The original trilogy of Star Wars films (1977-1983) remains as the benchmark of excellence for all subsequent stories in that famed galaxy. While much is known and celebrated about these films, and the figures and filmmakers involved in them are regularly elevated, there still seems to be some very influential people that are often looked over.
It is particularly interesting to note that some of these overlooked men by general audiences are in fact probably the most important of all; the films’ directors! The creative genius of George Lucas has been well documented and his visionary ideas were in full display in A New Hope; but though the film and his directorial work on it found acclaim, Lucas decided to step away from the high pressure of the director’s chair. It left the two sequels (The Empire Strikes Back, Return of the Jedi) under the directorial control of others.
To intimate fans of the series the names of Irvin Kershner and Richard Marquand will indeed have a special resonance, but unfortunately, to many in the general public, these two great directors are commonly lost in all the excitement and hype around the ever-growing franchise. Yet without them, the original trilogy could not have succeeded and the enduring mythology of Star Wars could have been a one-hit wonder.
Often considered the greatest of all Star Wars films, The Empire Strikes Back (1980) was a project with much at stake. As the first sequel to the unprecedented smash hit, audiences and filmmakers alike knew this second chapter would be built on great expectations. When George Lucas decided to leave the position of director, 20th Century Fox was scrambling to find the right person, until Lucas decided on an unconventional choice: Irvin Kershner.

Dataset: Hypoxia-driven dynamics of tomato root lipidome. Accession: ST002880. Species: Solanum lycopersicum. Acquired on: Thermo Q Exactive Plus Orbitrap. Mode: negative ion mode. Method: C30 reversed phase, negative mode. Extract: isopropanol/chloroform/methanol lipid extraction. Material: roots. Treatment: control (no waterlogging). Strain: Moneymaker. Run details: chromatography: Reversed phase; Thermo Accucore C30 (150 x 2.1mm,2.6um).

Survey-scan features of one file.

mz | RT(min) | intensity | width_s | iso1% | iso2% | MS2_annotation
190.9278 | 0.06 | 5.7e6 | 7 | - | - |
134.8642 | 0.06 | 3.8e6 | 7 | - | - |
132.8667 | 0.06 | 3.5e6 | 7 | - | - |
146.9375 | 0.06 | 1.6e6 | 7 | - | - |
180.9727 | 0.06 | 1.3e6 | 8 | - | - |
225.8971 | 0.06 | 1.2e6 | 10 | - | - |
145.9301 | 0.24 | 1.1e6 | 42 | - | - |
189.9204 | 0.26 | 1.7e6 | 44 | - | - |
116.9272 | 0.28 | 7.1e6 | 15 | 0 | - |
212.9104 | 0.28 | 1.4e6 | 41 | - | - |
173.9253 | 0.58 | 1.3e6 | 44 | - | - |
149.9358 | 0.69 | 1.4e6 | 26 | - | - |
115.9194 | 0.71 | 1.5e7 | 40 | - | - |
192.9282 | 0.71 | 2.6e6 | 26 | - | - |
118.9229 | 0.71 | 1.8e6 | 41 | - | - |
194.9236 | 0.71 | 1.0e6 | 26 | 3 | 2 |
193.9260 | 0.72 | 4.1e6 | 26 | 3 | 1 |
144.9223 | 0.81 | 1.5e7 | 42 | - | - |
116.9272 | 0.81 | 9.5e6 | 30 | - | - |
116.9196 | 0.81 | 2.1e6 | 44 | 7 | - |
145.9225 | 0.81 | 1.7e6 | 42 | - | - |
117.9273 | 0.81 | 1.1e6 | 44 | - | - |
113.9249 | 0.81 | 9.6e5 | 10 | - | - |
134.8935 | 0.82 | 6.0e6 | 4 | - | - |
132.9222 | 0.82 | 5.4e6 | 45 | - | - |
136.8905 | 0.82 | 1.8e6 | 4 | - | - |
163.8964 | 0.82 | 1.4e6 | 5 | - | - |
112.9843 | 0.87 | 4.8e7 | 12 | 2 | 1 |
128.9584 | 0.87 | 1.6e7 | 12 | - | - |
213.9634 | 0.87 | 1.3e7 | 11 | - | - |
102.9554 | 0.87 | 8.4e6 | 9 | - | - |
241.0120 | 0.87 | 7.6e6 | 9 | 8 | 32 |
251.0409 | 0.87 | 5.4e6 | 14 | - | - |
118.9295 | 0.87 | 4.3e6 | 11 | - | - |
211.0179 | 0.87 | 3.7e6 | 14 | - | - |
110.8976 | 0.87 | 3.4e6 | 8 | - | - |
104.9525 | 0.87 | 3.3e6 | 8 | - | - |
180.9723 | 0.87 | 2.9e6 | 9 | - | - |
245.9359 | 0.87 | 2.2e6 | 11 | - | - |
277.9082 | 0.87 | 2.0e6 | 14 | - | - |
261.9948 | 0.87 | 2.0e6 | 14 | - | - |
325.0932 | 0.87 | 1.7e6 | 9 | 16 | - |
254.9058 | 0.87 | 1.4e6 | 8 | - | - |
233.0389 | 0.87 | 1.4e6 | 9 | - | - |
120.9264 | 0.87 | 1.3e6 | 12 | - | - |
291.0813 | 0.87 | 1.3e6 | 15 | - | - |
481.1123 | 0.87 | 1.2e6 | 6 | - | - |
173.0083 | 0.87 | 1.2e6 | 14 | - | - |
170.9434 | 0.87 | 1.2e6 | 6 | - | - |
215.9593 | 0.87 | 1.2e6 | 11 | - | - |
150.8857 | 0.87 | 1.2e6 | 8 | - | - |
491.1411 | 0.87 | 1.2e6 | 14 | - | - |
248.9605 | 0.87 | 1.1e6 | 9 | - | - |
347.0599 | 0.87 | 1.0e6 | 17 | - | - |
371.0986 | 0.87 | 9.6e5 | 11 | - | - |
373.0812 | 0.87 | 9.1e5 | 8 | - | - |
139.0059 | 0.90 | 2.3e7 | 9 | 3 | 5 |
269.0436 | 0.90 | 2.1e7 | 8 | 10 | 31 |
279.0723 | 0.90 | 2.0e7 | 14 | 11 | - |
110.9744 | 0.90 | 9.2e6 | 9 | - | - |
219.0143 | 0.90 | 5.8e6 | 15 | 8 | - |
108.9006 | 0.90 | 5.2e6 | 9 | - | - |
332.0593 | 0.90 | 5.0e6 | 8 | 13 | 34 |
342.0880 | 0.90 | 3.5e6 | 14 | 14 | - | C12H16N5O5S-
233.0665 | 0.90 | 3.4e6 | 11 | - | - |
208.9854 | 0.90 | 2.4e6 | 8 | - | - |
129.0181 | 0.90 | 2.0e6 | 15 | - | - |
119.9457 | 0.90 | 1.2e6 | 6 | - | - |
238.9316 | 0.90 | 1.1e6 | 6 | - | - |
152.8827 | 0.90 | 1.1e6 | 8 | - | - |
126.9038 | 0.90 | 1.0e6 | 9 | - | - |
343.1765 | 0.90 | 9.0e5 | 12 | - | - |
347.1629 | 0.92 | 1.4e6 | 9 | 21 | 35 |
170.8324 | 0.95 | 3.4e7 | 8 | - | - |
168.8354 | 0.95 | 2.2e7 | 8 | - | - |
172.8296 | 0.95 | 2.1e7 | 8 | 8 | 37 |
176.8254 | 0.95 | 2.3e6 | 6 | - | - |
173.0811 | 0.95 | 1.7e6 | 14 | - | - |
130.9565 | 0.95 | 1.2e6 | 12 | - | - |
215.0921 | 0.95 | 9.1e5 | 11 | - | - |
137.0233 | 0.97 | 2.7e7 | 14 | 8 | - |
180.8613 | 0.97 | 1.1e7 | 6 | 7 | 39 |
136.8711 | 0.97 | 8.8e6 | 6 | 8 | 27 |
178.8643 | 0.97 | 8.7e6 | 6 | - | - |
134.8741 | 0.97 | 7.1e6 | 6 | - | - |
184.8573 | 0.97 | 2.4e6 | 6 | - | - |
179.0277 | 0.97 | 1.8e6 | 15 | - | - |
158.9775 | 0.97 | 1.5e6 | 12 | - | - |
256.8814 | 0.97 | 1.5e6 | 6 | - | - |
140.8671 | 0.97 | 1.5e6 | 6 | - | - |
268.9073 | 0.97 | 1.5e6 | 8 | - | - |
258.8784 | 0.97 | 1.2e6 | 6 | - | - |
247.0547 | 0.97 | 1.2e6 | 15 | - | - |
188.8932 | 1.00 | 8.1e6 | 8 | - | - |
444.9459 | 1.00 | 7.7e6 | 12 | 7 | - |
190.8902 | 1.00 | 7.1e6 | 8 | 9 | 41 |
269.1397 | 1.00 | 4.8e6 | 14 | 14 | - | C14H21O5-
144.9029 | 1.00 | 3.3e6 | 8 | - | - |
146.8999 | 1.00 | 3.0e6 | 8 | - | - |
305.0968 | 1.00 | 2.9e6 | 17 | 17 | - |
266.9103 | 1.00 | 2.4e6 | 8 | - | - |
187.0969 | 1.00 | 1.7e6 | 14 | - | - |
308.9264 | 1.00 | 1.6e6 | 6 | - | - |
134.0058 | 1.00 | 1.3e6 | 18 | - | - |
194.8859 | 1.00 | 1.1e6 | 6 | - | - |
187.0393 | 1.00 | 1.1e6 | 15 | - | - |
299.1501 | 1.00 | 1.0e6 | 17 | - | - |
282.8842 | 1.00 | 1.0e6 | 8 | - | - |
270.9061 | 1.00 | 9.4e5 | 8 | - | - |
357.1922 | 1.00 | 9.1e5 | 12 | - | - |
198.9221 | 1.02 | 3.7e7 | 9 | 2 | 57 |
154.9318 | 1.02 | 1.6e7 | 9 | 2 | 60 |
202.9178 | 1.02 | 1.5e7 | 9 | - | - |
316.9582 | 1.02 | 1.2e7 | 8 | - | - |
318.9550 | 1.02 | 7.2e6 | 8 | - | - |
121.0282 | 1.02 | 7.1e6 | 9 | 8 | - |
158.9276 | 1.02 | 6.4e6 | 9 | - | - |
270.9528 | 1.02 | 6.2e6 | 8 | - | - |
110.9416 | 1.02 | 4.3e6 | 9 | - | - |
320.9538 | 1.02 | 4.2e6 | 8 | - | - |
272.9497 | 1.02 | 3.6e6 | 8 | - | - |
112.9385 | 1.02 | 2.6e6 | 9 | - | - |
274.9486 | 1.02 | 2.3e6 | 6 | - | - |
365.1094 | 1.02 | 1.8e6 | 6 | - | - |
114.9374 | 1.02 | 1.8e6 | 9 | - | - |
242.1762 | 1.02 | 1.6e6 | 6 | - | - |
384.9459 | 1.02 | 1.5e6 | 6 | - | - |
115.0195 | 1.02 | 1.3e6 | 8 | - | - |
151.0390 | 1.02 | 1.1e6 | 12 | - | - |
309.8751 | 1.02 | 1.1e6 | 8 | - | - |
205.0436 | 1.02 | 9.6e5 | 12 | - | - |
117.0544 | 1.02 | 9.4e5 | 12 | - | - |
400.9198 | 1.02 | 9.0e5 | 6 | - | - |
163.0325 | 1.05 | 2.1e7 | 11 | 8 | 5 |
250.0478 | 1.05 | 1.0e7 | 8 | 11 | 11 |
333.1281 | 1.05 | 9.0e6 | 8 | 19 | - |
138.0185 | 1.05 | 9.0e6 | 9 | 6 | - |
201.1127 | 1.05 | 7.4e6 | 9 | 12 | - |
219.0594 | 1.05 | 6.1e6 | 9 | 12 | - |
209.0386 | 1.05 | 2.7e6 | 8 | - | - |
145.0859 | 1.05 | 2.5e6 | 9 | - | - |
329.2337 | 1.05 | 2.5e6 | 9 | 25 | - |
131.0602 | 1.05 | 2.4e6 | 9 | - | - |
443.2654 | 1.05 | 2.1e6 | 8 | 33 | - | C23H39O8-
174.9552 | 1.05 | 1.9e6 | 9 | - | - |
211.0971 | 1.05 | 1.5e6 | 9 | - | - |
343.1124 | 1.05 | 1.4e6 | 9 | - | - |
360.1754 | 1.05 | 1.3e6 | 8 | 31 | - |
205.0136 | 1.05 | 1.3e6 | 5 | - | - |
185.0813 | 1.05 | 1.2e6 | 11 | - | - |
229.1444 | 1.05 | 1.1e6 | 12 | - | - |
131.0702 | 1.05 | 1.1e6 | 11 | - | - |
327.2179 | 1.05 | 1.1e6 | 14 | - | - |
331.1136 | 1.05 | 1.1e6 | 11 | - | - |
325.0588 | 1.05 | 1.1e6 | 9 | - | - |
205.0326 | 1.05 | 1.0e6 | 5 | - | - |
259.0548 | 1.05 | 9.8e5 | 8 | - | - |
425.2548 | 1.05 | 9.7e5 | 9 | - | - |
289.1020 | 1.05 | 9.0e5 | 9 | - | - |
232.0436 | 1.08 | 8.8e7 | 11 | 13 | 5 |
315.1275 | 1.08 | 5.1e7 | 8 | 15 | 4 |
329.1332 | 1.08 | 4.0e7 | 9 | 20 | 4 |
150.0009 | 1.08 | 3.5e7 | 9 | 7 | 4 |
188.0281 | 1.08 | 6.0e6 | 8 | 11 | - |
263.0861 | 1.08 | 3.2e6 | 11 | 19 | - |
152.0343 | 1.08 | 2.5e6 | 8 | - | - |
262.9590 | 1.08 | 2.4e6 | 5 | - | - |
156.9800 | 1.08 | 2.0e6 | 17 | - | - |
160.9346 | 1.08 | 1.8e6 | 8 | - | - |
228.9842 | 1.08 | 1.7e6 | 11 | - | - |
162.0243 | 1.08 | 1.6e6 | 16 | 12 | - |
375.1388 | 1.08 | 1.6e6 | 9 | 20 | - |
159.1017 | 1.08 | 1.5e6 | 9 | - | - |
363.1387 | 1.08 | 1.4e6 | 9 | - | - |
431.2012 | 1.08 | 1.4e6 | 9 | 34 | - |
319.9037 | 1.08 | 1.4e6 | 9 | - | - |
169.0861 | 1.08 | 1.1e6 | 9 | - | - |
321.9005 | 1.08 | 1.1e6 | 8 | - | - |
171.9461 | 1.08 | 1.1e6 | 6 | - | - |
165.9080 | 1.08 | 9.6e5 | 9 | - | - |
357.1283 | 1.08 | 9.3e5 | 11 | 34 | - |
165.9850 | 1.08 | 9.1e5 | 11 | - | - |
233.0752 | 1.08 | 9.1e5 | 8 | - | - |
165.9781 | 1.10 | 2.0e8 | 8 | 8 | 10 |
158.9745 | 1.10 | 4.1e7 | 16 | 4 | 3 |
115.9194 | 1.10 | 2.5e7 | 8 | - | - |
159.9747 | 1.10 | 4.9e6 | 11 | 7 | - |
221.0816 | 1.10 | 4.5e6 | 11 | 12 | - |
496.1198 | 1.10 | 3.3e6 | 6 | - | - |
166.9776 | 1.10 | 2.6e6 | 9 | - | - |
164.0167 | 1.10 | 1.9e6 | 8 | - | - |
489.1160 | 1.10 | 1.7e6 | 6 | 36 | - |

Kershner was a little known independent filmmaker with credits in both TV and film, and who also taught film studies at the University of Southern California. One of his students in the 1960s?: a young George Lucas! Though his filmography contained lesser known titles like Eyes of Laura Mars and Loving, Lucas knew that Kershner was a man with all the talent necessary to take on the project especially in the area of character development.
"I think it went beyond "Star Wars". You had some humor, you got to know the characters a little better. I saw it as the second movement in an opera. That's why I wanted some of the things slower. And it ends in a way that you can't wait to see or to hear the vivace, the allegretto. the end. I had an emotional climax."
- IRVIN KERSHNER ON EMPIRE STRIKES BACK
Like the first film, The Empire Strikes Back faced considerable challenges during its production; these included a significant winter storm in Norway during the filming of the Hoth scenes, increasing budgetary costs, and a confrontation with the Writers and Directors Guilds over the placing of the film credits. Yet despite these setbacks, like A New Hope, this sequel managed to create once again art through adversity. With the visual effects and score aside, Kershner managed to create an intimate relationship with all the characters, even three-foot puppet creations like Yoda.
Though the immense success of the film gave his name newfound fame, Kershner decided to remain on a relatively small scale and focus on projects that interested him, not that had the biggest paycheques. Among his notable works post-Empire include Never Say Never Again (an unofficial James Bond film with Sean Connery) and RoboCop 2.